See earlier posts here and here.

Friday, November 6, 2009

Prevention stats

An interesting, sometimes amusing piece, on whether preventative health care, i.e. testing people who are not showing symptoms, does more good than harm, and whether (a separate question of course) it saves money.

It is an article of faith among a lot of people, including people advocating for "Obamacare," that the answer to both questions is yes. Maybe not.

Race Photos

Both are here. It seems to be standard now to charge even for a decent electronic image.

Sunday, November 1, 2009

A Saviour to the Rescue of Climate Change Models

The Toronto Star highlights a Bower award winner in Physics.

The sub-hed reads: "His insights into nature's diverse systems help prove the validity of climate change models." Wow, all those models used by the IPCC, increasingly under attack both for lacking robust data in the first place, and for failing to predict anything meaningful, are vindicated in one fell swoop by one big picture theorist.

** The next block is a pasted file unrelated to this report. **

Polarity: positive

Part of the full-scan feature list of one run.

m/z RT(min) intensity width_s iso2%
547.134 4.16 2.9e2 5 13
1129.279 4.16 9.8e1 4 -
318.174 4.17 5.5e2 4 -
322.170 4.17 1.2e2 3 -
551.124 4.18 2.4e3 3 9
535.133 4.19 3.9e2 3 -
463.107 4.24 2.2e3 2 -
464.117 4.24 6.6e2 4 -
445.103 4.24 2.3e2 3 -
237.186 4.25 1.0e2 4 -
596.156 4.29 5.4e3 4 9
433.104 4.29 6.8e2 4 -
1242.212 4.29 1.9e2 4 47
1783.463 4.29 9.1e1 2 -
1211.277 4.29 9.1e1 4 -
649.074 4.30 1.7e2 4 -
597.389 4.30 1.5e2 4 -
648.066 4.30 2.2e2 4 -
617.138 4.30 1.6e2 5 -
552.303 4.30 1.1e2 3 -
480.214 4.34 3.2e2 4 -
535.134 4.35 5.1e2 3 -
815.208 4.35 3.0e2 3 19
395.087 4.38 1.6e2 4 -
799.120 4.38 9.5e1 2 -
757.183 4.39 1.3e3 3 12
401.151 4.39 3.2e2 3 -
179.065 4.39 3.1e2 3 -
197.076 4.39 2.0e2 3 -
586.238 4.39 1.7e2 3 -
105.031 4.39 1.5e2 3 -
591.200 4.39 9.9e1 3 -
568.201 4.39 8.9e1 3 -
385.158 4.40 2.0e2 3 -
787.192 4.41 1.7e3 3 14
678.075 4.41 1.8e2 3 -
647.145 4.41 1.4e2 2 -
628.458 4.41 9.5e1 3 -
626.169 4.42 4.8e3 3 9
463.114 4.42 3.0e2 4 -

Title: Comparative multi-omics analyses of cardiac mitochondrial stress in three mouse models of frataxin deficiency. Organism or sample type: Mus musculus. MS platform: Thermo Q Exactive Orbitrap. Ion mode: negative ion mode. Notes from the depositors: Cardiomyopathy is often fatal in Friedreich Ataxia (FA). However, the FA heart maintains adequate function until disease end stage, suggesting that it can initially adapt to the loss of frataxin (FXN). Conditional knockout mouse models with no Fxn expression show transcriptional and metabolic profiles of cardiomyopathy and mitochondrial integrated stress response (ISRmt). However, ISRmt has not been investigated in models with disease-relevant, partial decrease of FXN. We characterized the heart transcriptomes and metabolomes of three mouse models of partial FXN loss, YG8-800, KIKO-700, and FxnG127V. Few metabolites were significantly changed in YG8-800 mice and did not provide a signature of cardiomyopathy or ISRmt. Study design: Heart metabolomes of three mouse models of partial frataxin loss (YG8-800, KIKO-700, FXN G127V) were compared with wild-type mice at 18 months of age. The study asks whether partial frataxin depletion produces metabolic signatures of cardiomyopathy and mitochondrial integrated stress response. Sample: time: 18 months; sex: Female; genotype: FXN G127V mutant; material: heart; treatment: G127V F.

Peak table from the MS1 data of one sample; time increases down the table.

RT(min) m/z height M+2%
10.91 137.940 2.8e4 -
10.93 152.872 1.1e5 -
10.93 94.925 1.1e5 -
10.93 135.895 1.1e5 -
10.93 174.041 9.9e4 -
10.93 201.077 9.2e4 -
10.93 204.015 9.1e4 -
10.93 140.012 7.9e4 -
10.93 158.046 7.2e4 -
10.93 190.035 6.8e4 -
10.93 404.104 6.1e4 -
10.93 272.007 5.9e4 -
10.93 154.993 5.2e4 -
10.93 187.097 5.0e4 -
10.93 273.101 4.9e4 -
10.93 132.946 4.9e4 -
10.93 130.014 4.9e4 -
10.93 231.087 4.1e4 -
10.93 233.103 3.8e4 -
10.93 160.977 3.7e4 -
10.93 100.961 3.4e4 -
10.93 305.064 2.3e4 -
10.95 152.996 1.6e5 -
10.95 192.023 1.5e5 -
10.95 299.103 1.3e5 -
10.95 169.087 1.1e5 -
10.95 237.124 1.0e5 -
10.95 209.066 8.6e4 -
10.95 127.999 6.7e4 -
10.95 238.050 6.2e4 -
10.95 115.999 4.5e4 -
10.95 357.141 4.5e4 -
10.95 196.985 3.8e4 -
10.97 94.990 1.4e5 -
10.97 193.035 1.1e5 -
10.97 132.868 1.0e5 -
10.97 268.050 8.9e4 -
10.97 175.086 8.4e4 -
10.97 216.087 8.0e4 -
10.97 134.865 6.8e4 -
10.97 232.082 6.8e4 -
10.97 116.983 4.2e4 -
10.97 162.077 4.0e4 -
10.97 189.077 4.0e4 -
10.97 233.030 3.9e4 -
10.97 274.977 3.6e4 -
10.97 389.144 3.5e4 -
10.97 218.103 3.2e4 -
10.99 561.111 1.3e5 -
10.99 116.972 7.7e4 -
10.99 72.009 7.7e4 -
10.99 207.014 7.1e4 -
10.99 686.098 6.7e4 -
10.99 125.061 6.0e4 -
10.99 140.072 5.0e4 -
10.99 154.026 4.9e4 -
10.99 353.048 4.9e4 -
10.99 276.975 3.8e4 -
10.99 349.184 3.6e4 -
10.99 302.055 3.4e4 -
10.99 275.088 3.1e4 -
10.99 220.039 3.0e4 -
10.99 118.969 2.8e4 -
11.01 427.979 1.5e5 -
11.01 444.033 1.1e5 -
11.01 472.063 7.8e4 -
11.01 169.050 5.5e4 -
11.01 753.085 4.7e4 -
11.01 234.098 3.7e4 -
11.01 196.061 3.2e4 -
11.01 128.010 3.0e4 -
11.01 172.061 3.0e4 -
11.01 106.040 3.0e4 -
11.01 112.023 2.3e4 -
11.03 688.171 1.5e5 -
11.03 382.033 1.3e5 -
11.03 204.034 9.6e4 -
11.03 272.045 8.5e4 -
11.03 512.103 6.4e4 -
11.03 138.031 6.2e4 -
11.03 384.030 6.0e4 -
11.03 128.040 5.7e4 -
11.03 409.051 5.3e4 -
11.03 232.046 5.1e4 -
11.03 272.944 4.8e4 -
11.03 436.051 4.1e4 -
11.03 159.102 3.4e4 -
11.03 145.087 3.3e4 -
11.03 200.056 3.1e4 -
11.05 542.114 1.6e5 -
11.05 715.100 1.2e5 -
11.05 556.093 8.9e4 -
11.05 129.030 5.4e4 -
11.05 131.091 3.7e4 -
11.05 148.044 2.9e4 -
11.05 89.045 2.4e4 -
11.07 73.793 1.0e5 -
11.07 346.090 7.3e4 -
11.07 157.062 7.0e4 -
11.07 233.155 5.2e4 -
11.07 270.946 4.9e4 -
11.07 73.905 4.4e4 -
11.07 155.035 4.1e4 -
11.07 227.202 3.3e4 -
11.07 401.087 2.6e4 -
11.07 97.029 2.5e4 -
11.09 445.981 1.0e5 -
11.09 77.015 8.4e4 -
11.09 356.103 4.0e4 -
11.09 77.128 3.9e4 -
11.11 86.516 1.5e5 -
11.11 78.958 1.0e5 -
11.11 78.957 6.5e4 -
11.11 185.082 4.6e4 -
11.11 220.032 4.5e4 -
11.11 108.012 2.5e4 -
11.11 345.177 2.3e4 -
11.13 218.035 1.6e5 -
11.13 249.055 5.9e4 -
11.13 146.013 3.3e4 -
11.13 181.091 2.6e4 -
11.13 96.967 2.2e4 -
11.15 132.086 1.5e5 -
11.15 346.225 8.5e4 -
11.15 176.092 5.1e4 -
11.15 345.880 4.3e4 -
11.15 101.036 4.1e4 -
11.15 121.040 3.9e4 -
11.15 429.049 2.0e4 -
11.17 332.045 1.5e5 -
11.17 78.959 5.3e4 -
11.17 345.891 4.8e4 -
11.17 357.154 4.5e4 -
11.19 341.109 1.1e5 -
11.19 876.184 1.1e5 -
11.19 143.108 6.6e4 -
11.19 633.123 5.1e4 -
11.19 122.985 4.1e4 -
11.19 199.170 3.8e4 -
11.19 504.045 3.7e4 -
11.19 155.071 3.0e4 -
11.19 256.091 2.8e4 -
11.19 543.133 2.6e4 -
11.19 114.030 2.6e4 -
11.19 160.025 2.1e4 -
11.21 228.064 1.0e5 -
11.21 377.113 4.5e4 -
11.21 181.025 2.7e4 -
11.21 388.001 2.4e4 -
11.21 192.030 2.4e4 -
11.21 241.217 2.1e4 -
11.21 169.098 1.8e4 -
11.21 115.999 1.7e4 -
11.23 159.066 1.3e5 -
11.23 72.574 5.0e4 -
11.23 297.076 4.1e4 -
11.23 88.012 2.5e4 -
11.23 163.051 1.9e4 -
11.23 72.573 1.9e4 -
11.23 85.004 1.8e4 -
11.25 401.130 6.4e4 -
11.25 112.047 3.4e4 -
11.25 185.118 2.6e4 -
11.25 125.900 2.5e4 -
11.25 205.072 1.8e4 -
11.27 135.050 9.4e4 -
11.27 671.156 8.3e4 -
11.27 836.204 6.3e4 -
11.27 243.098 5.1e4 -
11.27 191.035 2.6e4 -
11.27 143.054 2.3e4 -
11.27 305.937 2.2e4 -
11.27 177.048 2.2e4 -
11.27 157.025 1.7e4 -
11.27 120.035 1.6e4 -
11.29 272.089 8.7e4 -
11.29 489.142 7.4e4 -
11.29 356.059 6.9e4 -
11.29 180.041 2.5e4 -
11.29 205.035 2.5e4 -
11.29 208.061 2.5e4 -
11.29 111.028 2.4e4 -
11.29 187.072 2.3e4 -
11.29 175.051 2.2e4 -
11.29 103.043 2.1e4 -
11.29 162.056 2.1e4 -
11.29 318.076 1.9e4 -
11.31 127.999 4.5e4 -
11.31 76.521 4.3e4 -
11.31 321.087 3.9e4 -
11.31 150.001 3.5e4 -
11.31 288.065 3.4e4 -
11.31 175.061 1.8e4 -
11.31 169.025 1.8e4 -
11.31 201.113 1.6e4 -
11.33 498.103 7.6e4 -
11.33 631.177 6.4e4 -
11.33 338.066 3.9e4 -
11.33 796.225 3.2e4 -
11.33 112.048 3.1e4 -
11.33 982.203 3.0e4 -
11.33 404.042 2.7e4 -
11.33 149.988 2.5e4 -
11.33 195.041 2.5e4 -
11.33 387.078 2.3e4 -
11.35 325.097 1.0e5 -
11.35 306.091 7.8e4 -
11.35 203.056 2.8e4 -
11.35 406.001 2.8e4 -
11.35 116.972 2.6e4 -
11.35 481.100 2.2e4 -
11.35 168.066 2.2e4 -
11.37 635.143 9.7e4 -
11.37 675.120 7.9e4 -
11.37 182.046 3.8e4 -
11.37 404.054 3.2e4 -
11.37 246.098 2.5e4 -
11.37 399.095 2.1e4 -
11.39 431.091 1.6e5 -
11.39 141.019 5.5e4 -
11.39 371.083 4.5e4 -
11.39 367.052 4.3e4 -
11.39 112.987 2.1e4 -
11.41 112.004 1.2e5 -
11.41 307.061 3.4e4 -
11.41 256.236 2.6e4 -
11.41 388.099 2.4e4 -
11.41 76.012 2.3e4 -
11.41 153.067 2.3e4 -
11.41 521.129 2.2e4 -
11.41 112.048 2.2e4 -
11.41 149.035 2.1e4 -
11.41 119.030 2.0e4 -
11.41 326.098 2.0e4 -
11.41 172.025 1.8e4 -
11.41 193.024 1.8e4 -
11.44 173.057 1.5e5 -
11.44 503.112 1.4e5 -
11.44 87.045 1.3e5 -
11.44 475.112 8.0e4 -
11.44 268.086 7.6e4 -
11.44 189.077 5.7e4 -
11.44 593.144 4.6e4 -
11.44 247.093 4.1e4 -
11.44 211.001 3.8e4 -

Let's read on:

"THE WAY IN WHICH we try to prove to ourselves that the models have predictive capability ... is to apply the same models to epochs in the past," Peltier says.

"We take the same models which are being used to make future climate predictions and we ask `do they predict what we know to have been characteristic of the climate at this earlier time?'"

Make no mistake, Peltier says. For the sophisticated climate change skeptic, the models now used to predict future temperatures, glacial melting and rising ocean levels are global warming's Achilles' heel.

Based on scientific suppositions about past climates and the complex sun and earth conditions that caused them, they are too prone to error, too dependent on seas of suppositions to reliably forecast our future.

But this makes it sound like ... all those other models are wrong. All of them. Only Peltier has saved the day.

Amazingly, he has studied the geology of one precise period, in great detail, applied a mathematical model, and successively extrapolated his findings to other periods, presumably including our own. The article is frustratingly vague on some points:

Numbers and mathematical theorems are the tools of the theoretical physics that Peltier employs to communicate his disparate disciplines.

With them, Einstein could describe the potential power that lies within an atomic nucleus. Or with them, Peltier could pixelate a snapshot of a glacier's edge, 21,000 years ago, at the end of the last great ice age.